Iggy Azalea

Financial Planning For Creative Types

Not everybody chooses a safe nine-to-five career path with regular pay, annual leave, sick leave and automatic super contributions.

Musicians, actors, artists, designers, freelancers and a host of others in creative industries are often driven by passion rather than money, and usually don’t receive all of the financial benefits of a regular salary job. As such, they may not be equipped to take control of their tricky finances.

If that sounds like you, here are some tips on how to make the most out of your money, so you can focus on doing what you love.

Assess Yourself

Before you can begin to plan your finances, you need to get a good picture of where you’re at.

You’ve probably heard this before, but at the risk of sounding like a broken record here it is again: do up a budget to begin with.

Think about it like a personal profit and loss sheet, which I would bet you’re familiar with if you’ve ever planned out an album, exhibition or any other project involving outlay and return.

Put all your revenue streams together on paper to get a clearer understanding of your financial situation and how much comes out for personal expenses and funding for projects. If you’re not making enough, then look outside the box to see how you could be using your creative skills and talent to teach, freelance or work part time to subsidise the deficit.

Great. Start by building a budget.

Great. Start by building a budget.

Set Goals

In this you need to strike an even balance between optimistic and realistic both in your career and financial goals.

If you’re a musician and have just sent out your first demo, don’t count on having a record label signing bonus in the next six months. Look at how much you’re currently earning or where your work is currently sitting, and make realistic projections on where you could be in three, six or twelve months time.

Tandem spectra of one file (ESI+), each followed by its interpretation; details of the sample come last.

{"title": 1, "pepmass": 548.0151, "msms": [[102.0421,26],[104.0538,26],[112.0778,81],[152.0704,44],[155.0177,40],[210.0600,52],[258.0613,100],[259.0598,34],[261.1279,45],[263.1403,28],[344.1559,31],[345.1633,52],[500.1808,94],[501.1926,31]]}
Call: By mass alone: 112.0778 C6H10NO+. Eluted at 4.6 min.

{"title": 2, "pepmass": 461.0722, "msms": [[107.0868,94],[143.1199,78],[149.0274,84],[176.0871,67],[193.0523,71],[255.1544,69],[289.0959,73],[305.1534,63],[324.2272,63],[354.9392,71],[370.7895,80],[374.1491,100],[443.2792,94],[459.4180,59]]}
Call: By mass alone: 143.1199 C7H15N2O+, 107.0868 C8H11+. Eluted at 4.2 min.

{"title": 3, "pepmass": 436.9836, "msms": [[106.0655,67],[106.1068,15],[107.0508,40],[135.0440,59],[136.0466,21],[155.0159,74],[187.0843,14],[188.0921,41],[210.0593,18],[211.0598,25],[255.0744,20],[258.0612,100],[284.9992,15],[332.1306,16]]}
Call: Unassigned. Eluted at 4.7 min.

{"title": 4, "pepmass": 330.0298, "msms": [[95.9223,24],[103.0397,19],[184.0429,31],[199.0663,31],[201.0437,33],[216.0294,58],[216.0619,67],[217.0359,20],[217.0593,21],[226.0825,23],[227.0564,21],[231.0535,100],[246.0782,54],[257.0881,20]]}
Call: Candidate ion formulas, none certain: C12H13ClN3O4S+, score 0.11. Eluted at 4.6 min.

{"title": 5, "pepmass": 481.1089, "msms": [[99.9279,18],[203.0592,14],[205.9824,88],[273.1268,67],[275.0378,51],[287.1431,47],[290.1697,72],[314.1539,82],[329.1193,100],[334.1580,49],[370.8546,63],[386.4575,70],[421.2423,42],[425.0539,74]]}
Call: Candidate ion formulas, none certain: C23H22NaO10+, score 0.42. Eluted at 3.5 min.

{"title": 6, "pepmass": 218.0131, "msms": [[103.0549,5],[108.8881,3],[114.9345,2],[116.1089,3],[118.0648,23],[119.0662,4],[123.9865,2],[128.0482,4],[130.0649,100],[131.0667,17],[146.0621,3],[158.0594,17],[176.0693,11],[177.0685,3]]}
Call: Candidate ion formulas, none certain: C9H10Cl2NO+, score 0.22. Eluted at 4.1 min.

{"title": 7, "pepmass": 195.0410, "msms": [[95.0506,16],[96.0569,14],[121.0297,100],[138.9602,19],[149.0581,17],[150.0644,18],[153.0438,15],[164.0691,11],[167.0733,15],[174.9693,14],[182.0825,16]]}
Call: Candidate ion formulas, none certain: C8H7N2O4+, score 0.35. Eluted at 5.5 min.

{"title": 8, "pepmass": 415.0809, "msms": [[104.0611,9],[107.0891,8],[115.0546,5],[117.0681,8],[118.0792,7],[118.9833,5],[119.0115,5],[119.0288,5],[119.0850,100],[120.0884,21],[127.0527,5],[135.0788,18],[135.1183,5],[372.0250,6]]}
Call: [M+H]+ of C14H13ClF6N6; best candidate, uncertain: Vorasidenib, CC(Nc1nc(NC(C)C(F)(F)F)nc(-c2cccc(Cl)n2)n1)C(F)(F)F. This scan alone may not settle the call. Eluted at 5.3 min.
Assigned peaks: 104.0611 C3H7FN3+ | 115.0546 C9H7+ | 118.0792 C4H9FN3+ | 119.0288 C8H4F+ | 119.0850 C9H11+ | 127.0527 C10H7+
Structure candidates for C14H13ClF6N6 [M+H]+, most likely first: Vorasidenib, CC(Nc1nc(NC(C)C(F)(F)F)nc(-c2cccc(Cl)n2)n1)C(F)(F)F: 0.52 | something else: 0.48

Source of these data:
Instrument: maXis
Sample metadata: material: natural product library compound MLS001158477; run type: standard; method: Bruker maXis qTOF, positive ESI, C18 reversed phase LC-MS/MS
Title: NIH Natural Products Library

This is uncertain but you need to prepared to have some degree of risk involved if you are to continue as essentially your own boss, HR and accountant.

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Dream big. But be realistic about it.

Be Prepared

This instantly makes me think of Scar from The Lion King, but it’s way less scary than that (we can all admit five year old us was terrified of Scar and Whoopi Goldberg’s voice after that movie).

The rule of thumb for emergency money cushions is having three to six month’s worth of outgoing expenses (which you would know from doing your budget) saved up for those dire situations. But for the self employed most financial advisors will tell you that threshold needs to rise.

Given that any projects you dive into will often be self-financed, you need to be able to support yourself should they not generate the level of revenue you had planned.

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It didn’t work out so well for Scar, but he was on the right track.

Look After Yourself

As boring as it sounds there are some essential things you need to do with your money before you spend it elsewhere.

I wasn’t kidding when I said you were your own infrastructure. You need to be HR and contribute to your super, you need to be payroll and pay your tax regularly so you don’t end up with a hefty bill come July 1, and you absolutely need to pay insurance.

Insurance can seem like a waste of money but you’re running a risk to not have yourself, your equipment and/or workspace covered should an unfortunate mishap occur.

Hopefully with time this will all become second nature, leaving you more brain power to focus towards your creative endeavours.

And if it takes a while, you can always use your struggle as fodder for a great song, story or interpretive dance. The struggle is real.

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